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An educated, healthy workforce is of crucial importance for any country that is aiming for sustained economic growth. In fact, empirical studies have shown that health improvements provide a significant boost to economic growth in developing countries.
It stands to reason then that health and education should top the agenda of the Modi government, which has promised to raise the pace of India’s economic growth to 7-8% in three to four years from less than 5% now.
In light of this fact, the lack of concrete measures for the healthcare sector in Finance Minister Arun Jaitely’s maiden budget speech was disappointing to say the least.
What disheartened me more was the fact that there was nothing in Mr. Jaitley’s speech that lived up to the BJP’s pre-election promise of introducing “radical reforms” in healthcare.
The BJP’s election manifesto had promised to address the ‘Right to Health’ through an ambitious universal healthcare program based on affordability and accessibility.
The free drugs and diagnostics program, which Mr. Jaitely said will be pursued on a "priority basis", was an initiative the previous UPA government had announced way back in 2012.
If Mr. Jaitely had provided details on where the money for free drugs will come from and how the government will go about procuring the medicines, it would have signalled some progress on the long path to a universal healthcare system in the country.
The delivery of basic and quality healthcare to all its citizens is a responsibility that the Indian government can no longer shirk off. India is challenged with a rising disease burden as non-communicable diseases (NCDs) like diabetes, cancer, respiratory and cardiovascular diseases are on the rise. Today, 60% of deaths in India occur due to NCDs, according to the WHO.
India’s rate of public spending on health, 1.4% of gross domestic product, according to the government’s own estimates, is one of the lowest in the world and woefully inadequate to tackle the mounting healthcare challenges.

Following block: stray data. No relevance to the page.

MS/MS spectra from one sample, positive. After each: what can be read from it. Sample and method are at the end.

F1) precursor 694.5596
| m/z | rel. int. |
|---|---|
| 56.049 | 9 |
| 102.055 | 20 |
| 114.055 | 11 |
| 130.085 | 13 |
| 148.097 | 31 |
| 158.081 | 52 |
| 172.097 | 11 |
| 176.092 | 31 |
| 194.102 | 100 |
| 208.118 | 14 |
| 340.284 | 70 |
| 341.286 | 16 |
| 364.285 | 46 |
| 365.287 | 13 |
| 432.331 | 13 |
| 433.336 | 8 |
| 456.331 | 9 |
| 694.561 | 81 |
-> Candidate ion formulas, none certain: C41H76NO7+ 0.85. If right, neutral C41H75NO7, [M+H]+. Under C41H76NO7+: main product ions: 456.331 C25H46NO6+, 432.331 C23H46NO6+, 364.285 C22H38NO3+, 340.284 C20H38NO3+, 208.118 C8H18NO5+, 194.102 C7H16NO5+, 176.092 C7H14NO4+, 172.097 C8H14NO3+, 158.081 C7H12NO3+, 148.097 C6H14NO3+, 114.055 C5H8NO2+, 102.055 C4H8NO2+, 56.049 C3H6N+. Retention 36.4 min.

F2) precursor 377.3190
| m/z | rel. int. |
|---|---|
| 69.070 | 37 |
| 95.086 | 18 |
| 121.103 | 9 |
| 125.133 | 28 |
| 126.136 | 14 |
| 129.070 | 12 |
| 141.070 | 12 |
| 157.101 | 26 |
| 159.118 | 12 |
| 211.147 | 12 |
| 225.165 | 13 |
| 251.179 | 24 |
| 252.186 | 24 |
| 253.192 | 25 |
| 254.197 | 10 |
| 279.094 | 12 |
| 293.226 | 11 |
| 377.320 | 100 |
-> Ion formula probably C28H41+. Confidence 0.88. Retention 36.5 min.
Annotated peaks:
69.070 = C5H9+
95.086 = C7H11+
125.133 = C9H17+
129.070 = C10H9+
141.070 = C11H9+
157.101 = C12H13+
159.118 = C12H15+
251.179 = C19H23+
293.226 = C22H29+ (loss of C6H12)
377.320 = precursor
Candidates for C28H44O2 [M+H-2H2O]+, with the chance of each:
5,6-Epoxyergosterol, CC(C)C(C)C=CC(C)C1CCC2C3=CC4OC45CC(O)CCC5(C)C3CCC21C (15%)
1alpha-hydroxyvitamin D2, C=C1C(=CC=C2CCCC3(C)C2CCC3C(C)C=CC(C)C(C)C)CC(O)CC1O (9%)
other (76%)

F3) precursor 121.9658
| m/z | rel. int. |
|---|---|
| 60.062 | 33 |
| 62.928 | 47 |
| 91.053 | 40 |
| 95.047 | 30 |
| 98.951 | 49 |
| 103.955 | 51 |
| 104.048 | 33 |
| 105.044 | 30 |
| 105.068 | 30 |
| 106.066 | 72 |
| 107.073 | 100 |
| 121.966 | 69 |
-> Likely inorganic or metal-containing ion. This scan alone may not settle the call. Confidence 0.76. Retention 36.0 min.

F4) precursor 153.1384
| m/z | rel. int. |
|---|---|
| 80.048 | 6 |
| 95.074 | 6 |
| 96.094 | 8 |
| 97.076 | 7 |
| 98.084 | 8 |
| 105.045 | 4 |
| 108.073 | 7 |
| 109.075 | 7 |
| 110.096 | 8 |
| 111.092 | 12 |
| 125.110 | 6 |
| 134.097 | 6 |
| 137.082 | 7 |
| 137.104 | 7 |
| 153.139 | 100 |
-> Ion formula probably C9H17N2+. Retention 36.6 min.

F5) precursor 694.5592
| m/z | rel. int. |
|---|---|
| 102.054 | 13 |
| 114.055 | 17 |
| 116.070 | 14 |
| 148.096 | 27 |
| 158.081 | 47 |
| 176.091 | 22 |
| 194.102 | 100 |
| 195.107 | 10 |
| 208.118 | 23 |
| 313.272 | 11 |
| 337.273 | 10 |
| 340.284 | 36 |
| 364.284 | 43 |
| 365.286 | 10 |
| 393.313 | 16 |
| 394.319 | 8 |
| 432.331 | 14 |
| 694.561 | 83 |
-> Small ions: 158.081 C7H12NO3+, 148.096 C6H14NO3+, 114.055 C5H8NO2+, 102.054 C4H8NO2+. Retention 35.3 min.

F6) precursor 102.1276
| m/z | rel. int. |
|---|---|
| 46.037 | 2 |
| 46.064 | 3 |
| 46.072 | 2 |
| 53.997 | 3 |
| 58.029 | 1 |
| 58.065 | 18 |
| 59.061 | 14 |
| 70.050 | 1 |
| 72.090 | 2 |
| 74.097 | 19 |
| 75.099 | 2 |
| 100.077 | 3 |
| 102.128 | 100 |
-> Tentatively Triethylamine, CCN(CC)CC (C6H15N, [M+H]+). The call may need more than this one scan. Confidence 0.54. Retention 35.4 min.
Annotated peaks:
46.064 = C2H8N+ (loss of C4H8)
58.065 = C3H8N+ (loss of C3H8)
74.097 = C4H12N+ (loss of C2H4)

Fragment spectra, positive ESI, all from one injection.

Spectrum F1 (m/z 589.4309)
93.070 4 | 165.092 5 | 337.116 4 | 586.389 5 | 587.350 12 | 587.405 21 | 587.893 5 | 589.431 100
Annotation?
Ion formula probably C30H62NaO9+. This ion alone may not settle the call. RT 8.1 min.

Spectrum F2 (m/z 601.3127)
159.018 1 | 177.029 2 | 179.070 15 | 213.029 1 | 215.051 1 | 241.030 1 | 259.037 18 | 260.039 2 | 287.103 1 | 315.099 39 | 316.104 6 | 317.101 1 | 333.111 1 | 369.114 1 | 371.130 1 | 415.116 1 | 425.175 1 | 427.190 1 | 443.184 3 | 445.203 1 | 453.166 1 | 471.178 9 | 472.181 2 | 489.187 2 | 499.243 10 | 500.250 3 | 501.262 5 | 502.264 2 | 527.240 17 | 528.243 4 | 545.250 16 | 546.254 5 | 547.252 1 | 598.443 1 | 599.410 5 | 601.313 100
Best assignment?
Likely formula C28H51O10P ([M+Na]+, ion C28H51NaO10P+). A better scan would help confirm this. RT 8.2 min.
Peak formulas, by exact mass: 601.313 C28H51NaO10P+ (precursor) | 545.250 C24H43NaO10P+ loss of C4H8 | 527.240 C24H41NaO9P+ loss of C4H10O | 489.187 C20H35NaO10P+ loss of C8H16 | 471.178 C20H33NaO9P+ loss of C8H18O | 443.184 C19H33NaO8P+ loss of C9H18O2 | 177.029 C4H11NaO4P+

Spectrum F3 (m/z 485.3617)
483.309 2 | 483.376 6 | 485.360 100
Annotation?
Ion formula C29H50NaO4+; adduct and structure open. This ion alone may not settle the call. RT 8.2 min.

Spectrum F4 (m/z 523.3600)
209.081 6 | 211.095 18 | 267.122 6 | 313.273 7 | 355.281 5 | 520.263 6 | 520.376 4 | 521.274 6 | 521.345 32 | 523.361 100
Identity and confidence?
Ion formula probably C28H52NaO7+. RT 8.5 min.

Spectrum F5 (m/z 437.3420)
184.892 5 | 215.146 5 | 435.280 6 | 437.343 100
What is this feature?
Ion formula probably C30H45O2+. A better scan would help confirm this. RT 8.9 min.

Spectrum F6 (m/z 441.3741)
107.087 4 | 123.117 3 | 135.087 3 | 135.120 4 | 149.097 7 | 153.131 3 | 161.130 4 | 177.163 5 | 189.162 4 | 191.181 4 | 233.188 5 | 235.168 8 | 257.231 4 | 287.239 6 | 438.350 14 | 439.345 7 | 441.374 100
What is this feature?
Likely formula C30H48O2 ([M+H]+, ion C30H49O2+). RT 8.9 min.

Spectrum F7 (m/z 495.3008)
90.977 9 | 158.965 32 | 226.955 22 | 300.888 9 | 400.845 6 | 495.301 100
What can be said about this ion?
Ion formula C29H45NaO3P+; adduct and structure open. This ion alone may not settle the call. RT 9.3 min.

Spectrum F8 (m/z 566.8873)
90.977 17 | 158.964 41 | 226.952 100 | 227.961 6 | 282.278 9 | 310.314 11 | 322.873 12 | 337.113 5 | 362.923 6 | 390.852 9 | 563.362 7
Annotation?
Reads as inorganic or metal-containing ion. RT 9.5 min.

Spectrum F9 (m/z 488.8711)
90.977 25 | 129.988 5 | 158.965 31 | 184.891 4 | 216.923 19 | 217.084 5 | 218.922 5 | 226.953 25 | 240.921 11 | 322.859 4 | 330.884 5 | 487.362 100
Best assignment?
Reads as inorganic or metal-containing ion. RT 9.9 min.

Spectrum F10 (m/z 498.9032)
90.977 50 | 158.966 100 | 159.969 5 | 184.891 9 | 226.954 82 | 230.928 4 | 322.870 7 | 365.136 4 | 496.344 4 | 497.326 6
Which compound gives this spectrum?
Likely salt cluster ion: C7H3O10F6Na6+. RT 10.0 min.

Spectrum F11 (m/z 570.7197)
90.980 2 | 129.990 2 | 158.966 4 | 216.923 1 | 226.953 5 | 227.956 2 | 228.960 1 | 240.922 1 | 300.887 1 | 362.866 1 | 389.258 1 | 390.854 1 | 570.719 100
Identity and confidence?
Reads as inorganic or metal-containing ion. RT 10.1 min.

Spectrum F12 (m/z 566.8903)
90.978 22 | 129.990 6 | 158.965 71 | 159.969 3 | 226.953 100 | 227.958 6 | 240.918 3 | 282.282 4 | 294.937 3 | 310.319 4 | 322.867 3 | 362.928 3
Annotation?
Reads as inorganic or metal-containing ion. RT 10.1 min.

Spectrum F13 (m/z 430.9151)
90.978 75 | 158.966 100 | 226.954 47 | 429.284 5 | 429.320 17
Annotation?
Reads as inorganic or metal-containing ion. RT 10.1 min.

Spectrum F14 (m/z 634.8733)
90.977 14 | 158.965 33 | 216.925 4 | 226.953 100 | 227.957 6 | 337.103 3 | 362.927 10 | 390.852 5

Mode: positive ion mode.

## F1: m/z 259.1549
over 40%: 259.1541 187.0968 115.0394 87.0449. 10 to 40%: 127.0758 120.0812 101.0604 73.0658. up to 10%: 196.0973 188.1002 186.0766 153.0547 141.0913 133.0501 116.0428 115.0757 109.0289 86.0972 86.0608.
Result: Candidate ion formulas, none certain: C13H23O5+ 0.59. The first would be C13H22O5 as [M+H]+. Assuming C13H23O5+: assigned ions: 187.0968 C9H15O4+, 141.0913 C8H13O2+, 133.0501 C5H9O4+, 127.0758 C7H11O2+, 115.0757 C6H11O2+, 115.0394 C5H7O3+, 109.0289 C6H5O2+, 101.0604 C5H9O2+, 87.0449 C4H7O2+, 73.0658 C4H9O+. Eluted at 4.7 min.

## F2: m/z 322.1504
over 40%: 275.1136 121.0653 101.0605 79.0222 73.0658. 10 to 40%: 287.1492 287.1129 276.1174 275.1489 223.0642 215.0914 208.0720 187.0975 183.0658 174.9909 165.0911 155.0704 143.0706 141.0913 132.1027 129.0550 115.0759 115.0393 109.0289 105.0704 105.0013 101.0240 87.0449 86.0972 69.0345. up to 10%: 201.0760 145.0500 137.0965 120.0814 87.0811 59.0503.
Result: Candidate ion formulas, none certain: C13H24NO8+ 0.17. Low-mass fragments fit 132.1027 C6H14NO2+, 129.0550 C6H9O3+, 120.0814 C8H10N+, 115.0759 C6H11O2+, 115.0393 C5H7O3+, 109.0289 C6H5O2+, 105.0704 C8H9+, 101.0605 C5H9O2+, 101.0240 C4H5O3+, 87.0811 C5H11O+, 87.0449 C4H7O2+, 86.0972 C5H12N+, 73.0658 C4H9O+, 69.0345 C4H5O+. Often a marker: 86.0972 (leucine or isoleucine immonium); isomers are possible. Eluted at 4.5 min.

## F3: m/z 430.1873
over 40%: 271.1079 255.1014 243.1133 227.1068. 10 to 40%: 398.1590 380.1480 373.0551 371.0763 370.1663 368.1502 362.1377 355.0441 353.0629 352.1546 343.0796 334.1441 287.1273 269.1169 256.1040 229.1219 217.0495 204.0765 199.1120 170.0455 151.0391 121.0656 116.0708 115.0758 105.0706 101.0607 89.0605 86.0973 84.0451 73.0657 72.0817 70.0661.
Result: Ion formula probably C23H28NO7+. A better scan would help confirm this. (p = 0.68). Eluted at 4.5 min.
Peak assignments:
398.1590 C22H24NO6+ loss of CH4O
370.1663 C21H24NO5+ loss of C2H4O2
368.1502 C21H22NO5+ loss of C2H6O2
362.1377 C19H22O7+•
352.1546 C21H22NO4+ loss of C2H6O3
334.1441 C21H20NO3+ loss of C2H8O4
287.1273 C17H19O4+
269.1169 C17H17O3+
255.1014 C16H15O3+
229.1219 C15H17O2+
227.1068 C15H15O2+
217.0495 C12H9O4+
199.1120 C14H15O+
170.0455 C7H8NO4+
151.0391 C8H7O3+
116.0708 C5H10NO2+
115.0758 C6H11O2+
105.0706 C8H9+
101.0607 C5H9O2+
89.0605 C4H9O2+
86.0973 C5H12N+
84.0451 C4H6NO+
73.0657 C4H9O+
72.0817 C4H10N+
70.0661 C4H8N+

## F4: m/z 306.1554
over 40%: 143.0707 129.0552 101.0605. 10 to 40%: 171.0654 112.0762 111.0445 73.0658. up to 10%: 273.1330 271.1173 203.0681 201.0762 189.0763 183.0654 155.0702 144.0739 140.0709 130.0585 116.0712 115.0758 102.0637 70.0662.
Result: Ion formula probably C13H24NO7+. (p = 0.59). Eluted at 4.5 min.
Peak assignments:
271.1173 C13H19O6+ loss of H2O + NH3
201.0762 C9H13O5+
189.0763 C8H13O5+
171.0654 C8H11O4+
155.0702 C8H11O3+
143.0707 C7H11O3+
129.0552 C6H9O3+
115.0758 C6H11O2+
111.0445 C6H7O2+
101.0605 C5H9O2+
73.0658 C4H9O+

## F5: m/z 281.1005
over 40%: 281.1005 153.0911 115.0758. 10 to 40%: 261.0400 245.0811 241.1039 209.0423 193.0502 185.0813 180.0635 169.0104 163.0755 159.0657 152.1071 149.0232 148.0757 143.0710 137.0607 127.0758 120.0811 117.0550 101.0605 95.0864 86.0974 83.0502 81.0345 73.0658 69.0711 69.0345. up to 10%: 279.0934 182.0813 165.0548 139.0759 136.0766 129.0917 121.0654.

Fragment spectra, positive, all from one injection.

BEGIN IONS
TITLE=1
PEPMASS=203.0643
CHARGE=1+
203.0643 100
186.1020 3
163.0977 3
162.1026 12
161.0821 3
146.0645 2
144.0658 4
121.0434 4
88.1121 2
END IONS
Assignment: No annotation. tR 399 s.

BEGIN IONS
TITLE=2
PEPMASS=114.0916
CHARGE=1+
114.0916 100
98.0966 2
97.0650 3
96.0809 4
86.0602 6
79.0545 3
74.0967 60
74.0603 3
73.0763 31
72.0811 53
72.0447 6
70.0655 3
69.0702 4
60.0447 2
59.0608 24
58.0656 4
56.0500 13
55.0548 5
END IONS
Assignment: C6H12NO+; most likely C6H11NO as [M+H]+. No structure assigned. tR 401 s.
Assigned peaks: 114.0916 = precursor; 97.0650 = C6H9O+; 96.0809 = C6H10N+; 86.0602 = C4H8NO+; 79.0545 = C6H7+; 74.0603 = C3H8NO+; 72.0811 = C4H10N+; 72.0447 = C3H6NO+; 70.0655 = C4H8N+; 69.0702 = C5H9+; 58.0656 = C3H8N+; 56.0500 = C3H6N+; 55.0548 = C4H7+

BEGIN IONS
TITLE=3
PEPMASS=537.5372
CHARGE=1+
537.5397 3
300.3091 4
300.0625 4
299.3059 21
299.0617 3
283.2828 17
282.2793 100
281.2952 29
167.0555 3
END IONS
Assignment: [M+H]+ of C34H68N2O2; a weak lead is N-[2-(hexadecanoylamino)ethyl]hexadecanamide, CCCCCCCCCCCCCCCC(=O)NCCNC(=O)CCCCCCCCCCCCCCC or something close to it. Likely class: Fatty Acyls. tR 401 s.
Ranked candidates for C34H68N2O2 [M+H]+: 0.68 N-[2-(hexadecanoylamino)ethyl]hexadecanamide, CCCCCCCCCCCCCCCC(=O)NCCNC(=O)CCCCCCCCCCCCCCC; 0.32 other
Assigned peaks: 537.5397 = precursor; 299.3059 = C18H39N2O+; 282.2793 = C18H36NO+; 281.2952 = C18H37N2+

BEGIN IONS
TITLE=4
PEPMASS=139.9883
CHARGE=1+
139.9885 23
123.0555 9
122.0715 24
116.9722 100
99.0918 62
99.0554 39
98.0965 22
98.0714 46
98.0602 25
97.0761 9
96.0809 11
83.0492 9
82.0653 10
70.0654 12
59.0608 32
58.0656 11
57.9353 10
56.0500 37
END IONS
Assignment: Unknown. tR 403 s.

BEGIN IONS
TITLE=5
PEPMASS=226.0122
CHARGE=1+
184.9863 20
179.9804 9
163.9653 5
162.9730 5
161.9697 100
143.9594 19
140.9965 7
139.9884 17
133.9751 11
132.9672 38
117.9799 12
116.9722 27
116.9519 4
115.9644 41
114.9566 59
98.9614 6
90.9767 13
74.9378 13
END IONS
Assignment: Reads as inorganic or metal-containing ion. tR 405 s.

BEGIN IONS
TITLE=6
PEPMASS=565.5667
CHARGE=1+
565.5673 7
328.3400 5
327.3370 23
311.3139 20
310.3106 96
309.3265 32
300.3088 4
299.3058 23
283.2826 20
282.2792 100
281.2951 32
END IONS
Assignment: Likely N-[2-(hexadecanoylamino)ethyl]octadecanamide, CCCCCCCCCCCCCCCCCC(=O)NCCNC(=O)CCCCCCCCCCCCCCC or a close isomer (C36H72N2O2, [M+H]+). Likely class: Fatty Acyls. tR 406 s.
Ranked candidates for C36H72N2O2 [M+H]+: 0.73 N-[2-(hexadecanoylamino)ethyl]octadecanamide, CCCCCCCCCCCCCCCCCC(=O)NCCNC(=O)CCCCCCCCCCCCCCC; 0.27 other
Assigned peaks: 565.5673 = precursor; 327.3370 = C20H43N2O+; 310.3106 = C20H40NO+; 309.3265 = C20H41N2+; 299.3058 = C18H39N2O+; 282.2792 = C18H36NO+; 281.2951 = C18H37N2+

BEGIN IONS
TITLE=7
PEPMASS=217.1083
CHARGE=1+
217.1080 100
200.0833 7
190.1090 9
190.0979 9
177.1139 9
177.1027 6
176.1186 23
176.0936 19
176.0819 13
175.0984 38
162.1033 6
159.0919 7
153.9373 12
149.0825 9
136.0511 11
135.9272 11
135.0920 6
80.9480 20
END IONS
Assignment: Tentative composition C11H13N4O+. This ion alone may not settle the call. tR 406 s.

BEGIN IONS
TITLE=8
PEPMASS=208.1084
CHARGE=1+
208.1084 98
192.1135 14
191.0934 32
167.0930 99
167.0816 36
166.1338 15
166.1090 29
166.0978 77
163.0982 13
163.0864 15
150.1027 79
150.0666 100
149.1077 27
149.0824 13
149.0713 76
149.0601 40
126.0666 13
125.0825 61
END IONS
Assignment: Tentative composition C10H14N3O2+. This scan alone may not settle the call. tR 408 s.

The government needs to increase public spending on healthcare to at least 3% of GDP in order to expand the healthcare budget, invest in creating new medical infrastructure, ramp up existing public health infrastructure and promote local manufacturing and research.
Here too Mr. Jaitely’s Budget disappointed. The FY15 budgetary outlay for healthcare at Rs 39,237.82 crore was a mere 5% increase from the Rs 37,330 crore the UPA government had earmarked for FY14.
The Finance Minister also made a financial commitment of Rs 500 crore to improve the healthcare system by setting up All India Institutes of Medical Sciences (AIIMS) in West Bengal, Andhra Pradesh, Uttar Pradesh and Maharashtra. Though well-intentioned in that it could help bridge the gap for qualified medical personnel in India, I feel the amount allocated is inadequate.
The minister also proposed to open 12 government medical colleges and 15 rural health research facilities, but failed to detail their cost or when they would be set up.
What was most baffling however was the move to withdraw an existing services tax exemption given to clinical research organisations that test drugs on human subjects. This is a cruel cut indeed for the clinical trials industry that is already reeling from the ongoing moratorium and regulatory uncertainty.
Going forward, I hope the Modi government will act quickly and decisively on the healthcare front because in the final analysis the wealth of nations depends on the health of its people.